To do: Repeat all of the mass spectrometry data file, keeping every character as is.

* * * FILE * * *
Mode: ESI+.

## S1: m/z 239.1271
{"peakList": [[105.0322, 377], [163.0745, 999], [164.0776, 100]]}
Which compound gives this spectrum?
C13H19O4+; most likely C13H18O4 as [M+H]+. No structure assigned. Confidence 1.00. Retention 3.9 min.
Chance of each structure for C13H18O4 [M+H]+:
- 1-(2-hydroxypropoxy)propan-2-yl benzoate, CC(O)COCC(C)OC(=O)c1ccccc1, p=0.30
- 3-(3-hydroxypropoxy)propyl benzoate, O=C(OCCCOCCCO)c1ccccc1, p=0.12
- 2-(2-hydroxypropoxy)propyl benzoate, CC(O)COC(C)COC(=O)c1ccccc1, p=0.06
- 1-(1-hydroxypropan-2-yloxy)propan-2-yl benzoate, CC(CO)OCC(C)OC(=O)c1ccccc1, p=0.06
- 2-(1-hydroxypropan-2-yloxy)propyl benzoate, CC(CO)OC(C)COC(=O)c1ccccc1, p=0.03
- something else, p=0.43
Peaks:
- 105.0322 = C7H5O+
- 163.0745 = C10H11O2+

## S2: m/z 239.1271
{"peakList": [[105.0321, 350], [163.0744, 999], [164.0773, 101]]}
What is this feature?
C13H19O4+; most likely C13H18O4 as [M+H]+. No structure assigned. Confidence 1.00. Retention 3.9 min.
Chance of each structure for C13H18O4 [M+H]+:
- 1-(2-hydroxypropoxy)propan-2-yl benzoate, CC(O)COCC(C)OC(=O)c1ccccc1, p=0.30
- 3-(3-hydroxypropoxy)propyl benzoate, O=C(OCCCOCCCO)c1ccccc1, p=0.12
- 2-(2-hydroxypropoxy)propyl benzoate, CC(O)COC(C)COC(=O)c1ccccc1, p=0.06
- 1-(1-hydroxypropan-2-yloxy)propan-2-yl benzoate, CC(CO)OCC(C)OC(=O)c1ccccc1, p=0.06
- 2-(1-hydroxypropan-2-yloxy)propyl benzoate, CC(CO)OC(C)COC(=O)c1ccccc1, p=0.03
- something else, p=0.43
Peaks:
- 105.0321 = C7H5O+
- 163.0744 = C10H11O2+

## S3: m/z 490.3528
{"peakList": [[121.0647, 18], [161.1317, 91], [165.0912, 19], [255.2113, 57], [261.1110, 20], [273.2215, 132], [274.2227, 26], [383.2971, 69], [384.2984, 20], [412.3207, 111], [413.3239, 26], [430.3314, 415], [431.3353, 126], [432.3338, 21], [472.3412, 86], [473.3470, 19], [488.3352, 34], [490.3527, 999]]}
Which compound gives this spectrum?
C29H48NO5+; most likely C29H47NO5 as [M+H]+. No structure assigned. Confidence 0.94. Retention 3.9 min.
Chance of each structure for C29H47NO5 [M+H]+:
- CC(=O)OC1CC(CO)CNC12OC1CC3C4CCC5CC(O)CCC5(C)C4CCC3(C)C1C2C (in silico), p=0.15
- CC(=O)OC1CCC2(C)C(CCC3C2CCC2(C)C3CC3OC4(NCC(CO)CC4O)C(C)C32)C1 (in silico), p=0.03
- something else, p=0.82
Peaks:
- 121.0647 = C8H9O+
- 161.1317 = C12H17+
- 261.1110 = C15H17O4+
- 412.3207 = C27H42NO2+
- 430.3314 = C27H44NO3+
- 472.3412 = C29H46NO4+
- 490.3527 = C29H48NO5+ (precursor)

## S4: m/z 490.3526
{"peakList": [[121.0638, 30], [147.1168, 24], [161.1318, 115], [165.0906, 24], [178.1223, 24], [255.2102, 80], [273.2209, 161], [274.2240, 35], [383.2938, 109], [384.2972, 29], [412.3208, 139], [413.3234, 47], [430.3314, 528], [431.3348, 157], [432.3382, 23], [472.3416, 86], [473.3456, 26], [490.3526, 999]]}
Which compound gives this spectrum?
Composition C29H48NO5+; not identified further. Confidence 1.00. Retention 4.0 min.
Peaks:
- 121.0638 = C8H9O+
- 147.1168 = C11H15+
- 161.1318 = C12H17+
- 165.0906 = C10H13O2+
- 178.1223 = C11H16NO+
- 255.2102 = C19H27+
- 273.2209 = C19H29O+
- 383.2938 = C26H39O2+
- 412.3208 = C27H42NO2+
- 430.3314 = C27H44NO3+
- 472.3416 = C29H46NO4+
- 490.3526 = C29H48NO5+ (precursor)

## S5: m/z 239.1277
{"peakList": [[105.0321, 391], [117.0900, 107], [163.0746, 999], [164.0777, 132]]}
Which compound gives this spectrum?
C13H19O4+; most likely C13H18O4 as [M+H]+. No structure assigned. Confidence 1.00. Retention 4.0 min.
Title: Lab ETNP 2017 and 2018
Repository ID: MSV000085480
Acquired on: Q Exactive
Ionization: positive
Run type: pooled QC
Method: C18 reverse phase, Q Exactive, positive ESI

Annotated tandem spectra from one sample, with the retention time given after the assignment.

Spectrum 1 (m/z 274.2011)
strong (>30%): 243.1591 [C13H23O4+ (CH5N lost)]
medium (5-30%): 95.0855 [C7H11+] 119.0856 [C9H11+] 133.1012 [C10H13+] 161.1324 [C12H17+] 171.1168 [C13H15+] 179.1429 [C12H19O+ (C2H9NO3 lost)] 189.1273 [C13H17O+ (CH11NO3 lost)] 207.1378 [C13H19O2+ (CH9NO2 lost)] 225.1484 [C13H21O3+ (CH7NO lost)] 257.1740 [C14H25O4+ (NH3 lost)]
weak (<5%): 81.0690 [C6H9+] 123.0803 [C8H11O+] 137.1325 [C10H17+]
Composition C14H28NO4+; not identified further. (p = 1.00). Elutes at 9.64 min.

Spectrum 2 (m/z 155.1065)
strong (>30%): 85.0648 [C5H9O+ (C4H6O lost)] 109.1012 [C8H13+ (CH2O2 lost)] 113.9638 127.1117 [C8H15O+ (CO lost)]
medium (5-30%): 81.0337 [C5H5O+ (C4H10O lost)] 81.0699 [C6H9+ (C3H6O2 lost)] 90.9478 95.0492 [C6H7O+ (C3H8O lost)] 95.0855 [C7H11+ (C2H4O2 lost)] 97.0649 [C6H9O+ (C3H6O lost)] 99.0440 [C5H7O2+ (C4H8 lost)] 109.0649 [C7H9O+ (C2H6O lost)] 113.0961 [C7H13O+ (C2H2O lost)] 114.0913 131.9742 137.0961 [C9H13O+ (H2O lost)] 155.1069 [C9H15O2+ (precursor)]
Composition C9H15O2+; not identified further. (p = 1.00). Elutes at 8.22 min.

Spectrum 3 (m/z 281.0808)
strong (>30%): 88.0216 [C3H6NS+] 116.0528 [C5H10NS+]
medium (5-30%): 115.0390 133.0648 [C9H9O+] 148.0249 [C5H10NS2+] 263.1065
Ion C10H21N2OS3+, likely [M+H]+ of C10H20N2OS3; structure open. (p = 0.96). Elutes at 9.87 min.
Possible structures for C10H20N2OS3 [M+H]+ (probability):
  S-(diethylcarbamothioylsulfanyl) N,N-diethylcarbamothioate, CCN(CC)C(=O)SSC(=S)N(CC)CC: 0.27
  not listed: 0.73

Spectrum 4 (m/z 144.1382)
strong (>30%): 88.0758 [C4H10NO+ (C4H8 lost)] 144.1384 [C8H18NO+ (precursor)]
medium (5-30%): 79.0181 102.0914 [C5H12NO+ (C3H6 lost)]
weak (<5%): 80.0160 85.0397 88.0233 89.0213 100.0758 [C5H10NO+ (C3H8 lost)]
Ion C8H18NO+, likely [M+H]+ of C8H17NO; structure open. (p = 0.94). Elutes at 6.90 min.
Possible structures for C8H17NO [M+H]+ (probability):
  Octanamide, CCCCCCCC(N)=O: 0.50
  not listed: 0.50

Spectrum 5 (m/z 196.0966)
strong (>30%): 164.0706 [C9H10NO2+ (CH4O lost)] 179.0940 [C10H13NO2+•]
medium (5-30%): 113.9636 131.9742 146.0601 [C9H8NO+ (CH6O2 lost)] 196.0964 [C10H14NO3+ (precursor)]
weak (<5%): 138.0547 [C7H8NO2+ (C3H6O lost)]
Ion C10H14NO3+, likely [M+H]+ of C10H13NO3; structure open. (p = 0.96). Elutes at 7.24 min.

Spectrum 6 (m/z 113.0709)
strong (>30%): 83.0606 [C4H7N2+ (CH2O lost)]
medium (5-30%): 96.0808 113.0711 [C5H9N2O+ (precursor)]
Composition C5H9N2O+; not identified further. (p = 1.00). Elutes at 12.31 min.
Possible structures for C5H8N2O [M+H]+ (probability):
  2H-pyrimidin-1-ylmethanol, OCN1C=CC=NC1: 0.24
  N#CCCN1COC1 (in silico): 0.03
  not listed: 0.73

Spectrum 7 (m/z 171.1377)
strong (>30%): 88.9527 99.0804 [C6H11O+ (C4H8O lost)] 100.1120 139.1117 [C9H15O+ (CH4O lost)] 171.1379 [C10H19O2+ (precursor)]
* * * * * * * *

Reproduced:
Mode: ESI+.

## S1: m/z 239.1271
{"peakList": [[105.0322, 377], [163.0745, 999], [164.0776, 100]]}
Which compound gives this spectrum?
C13H19O4+; most likely C13H18O4 as [M+H]+. No structure assigned. Confidence 1.00. Retention 3.9 min.
Chance of each structure for C13H18O4 [M+H]+:
- 1-(2-hydroxypropoxy)propan-2-yl benzoate, CC(O)COCC(C)OC(=O)c1ccccc1, p=0.30
- 3-(3-hydroxypropoxy)propyl benzoate, O=C(OCCCOCCCO)c1ccccc1, p=0.12
- 2-(2-hydroxypropoxy)propyl benzoate, CC(O)COC(C)COC(=O)c1ccccc1, p=0.06
- 1-(1-hydroxypropan-2-yloxy)propan-2-yl benzoate, CC(CO)OCC(C)OC(=O)c1ccccc1, p=0.06
- 2-(1-hydroxypropan-2-yloxy)propyl benzoate, CC(CO)OC(C)COC(=O)c1ccccc1, p=0.03
- something else, p=0.43
Peaks:
- 105.0322 = C7H5O+
- 163.0745 = C10H11O2+

## S2: m/z 239.1271
{"peakList": [[105.0321, 350], [163.0744, 999], [164.0773, 101]]}
What is this feature?
C13H19O4+; most likely C13H18O4 as [M+H]+. No structure assigned. Confidence 1.00. Retention 3.9 min.
Chance of each structure for C13H18O4 [M+H]+:
- 1-(2-hydroxypropoxy)propan-2-yl benzoate, CC(O)COCC(C)OC(=O)c1ccccc1, p=0.30
- 3-(3-hydroxypropoxy)propyl benzoate, O=C(OCCCOCCCO)c1ccccc1, p=0.12
- 2-(2-hydroxypropoxy)propyl benzoate, CC(O)COC(C)COC(=O)c1ccccc1, p=0.06
- 1-(1-hydroxypropan-2-yloxy)propan-2-yl benzoate, CC(CO)OCC(C)OC(=O)c1ccccc1, p=0.06
- 2-(1-hydroxypropan-2-yloxy)propyl benzoate, CC(CO)OC(C)COC(=O)c1ccccc1, p=0.03
- something else, p=0.43
Peaks:
- 105.0321 = C7H5O+
- 163.0744 = C10H11O2+

## S3: m/z 490.3528
{"peakList": [[121.0647, 18], [161.1317, 91], [165.0912, 19], [255.2113, 57], [261.1110, 20], [273.2215, 132], [274.2227, 26], [383.2971, 69], [384.2984, 20], [412.3207, 111], [413.3239, 26], [430.3314, 415], [431.3353, 126], [432.3338, 21], [472.3412, 86], [473.3470, 19], [488.3352, 34], [490.3527, 999]]}
Which compound gives this spectrum?
C29H48NO5+; most likely C29H47NO5 as [M+H]+. No structure assigned. Confidence 0.94. Retention 3.9 min.
Chance of each structure for C29H47NO5 [M+H]+:
- CC(=O)OC1CC(CO)CNC12OC1CC3C4CCC5CC(O)CCC5(C)C4CCC3(C)C1C2C (in silico), p=0.15
- CC(=O)OC1CCC2(C)C(CCC3C2CCC2(C)C3CC3OC4(NCC(CO)CC4O)C(C)C32)C1 (in silico), p=0.03
- something else, p=0.82
Peaks:
- 121.0647 = C8H9O+
- 161.1317 = C12H17+
- 261.1110 = C15H17O4+
- 412.3207 = C27H42NO2+
- 430.3314 = C27H44NO3+
- 472.3412 = C29H46NO4+
- 490.3527 = C29H48NO5+ (precursor)

## S4: m/z 490.3526
{"peakList": [[121.0638, 30], [147.1168, 24], [161.1318, 115], [165.0906, 24], [178.1223, 24], [255.2102, 80], [273.2209, 161], [274.2240, 35], [383.2938, 109], [384.2972, 29], [412.3208, 139], [413.3234, 47], [430.3314, 528], [431.3348, 157], [432.3382, 23], [472.3416, 86], [473.3456, 26], [490.3526, 999]]}
Which compound gives this spectrum?
Composition C29H48NO5+; not identified further. Confidence 1.00. Retention 4.0 min.
Peaks:
- 121.0638 = C8H9O+
- 147.1168 = C11H15+
- 161.1318 = C12H17+
- 165.0906 = C10H13O2+
- 178.1223 = C11H16NO+
- 255.2102 = C19H27+
- 273.2209 = C19H29O+
- 383.2938 = C26H39O2+
- 412.3208 = C27H42NO2+
- 430.3314 = C27H44NO3+
- 472.3416 = C29H46NO4+
- 490.3526 = C29H48NO5+ (precursor)

## S5: m/z 239.1277
{"peakList": [[105.0321, 391], [117.0900, 107], [163.0746, 999], [164.0777, 132]]}
Which compound gives this spectrum?
C13H19O4+; most likely C13H18O4 as [M+H]+. No structure assigned. Confidence 1.00. Retention 4.0 min.
Title: Lab ETNP 2017 and 2018
Repository ID: MSV000085480
Acquired on: Q Exactive
Ionization: positive
Run type: pooled QC
Method: C18 reverse phase, Q Exactive, positive ESI

Annotated tandem spectra from one sample, with the retention time given after the assignment.

Spectrum 1 (m/z 274.2011)
strong (>30%): 243.1591 [C13H23O4+ (CH5N lost)]
medium (5-30%): 95.0855 [C7H11+] 119.0856 [C9H11+] 133.1012 [C10H13+] 161.1324 [C12H17+] 171.1168 [C13H15+] 179.1429 [C12H19O+ (C2H9NO3 lost)] 189.1273 [C13H17O+ (CH11NO3 lost)] 207.1378 [C13H19O2+ (CH9NO2 lost)] 225.1484 [C13H21O3+ (CH7NO lost)] 257.1740 [C14H25O4+ (NH3 lost)]
weak (<5%): 81.0690 [C6H9+] 123.0803 [C8H11O+] 137.1325 [C10H17+]
Composition C14H28NO4+; not identified further. (p = 1.00). Elutes at 9.64 min.

Spectrum 2 (m/z 155.1065)
strong (>30%): 85.0648 [C5H9O+ (C4H6O lost)] 109.1012 [C8H13+ (CH2O2 lost)] 113.9638 127.1117 [C8H15O+ (CO lost)]
medium (5-30%): 81.0337 [C5H5O+ (C4H10O lost)] 81.0699 [C6H9+ (C3H6O2 lost)] 90.9478 95.0492 [C6H7O+ (C3H8O lost)] 95.0855 [C7H11+ (C2H4O2 lost)] 97.0649 [C6H9O+ (C3H6O lost)] 99.0440 [C5H7O2+ (C4H8 lost)] 109.0649 [C7H9O+ (C2H6O lost)] 113.0961 [C7H13O+ (C2H2O lost)] 114.0913 131.9742 137.0961 [C9H13O+ (H2O lost)] 155.1069 [C9H15O2+ (precursor)]
Composition C9H15O2+; not identified further. (p = 1.00). Elutes at 8.22 min.

Spectrum 3 (m/z 281.0808)
strong (>30%): 88.0216 [C3H6NS+] 116.0528 [C5H10NS+]
medium (5-30%): 115.0390 133.0648 [C9H9O+] 148.0249 [C5H10NS2+] 263.1065
Ion C10H21N2OS3+, likely [M+H]+ of C10H20N2OS3; structure open. (p = 0.96). Elutes at 9.87 min.
Possible structures for C10H20N2OS3 [M+H]+ (probability):
  S-(diethylcarbamothioylsulfanyl) N,N-diethylcarbamothioate, CCN(CC)C(=O)SSC(=S)N(CC)CC: 0.27
  not listed: 0.73

Spectrum 4 (m/z 144.1382)
strong (>30%): 88.0758 [C4H10NO+ (C4H8 lost)] 144.1384 [C8H18NO+ (precursor)]
medium (5-30%): 79.0181 102.0914 [C5H12NO+ (C3H6 lost)]
weak (<5%): 80.0160 85.0397 88.0233 89.0213 100.0758 [C5H10NO+ (C3H8 lost)]
Ion C8H18NO+, likely [M+H]+ of C8H17NO; structure open. (p = 0.94). Elutes at 6.90 min.
Possible structures for C8H17NO [M+H]+ (probability):
  Octanamide, CCCCCCCC(N)=O: 0.50
  not listed: 0.50

Spectrum 5 (m/z 196.0966)
strong (>30%): 164.0706 [C9H10NO2+ (CH4O lost)] 179.0940 [C10H13NO2+•]
medium (5-30%): 113.9636 131.9742 146.0601 [C9H8NO+ (CH6O2 lost)] 196.0964 [C10H14NO3+ (precursor)]
weak (<5%): 138.0547 [C7H8NO2+ (C3H6O lost)]
Ion C10H14NO3+, likely [M+H]+ of C10H13NO3; structure open. (p = 0.96). Elutes at 7.24 min.

Spectrum 6 (m/z 113.0709)
strong (>30%): 83.0606 [C4H7N2+ (CH2O lost)]
medium (5-30%): 96.0808 113.0711 [C5H9N2O+ (precursor)]
Composition C5H9N2O+; not identified further. (p = 1.00). Elutes at 12.31 min.
Possible structures for C5H8N2O [M+H]+ (probability):
  2H-pyrimidin-1-ylmethanol, OCN1C=CC=NC1: 0.24
  N#CCCN1COC1 (in silico): 0.03
  not listed: 0.73

Spectrum 7 (m/z 171.1377)
strong (>30%): 88.9527 99.0804 [C6H11O+ (C4H8O lost)] 100.1120 139.1117 [C9H15O+ (CH4O lost)] 171.1379 [C10H19O2+ (precursor)]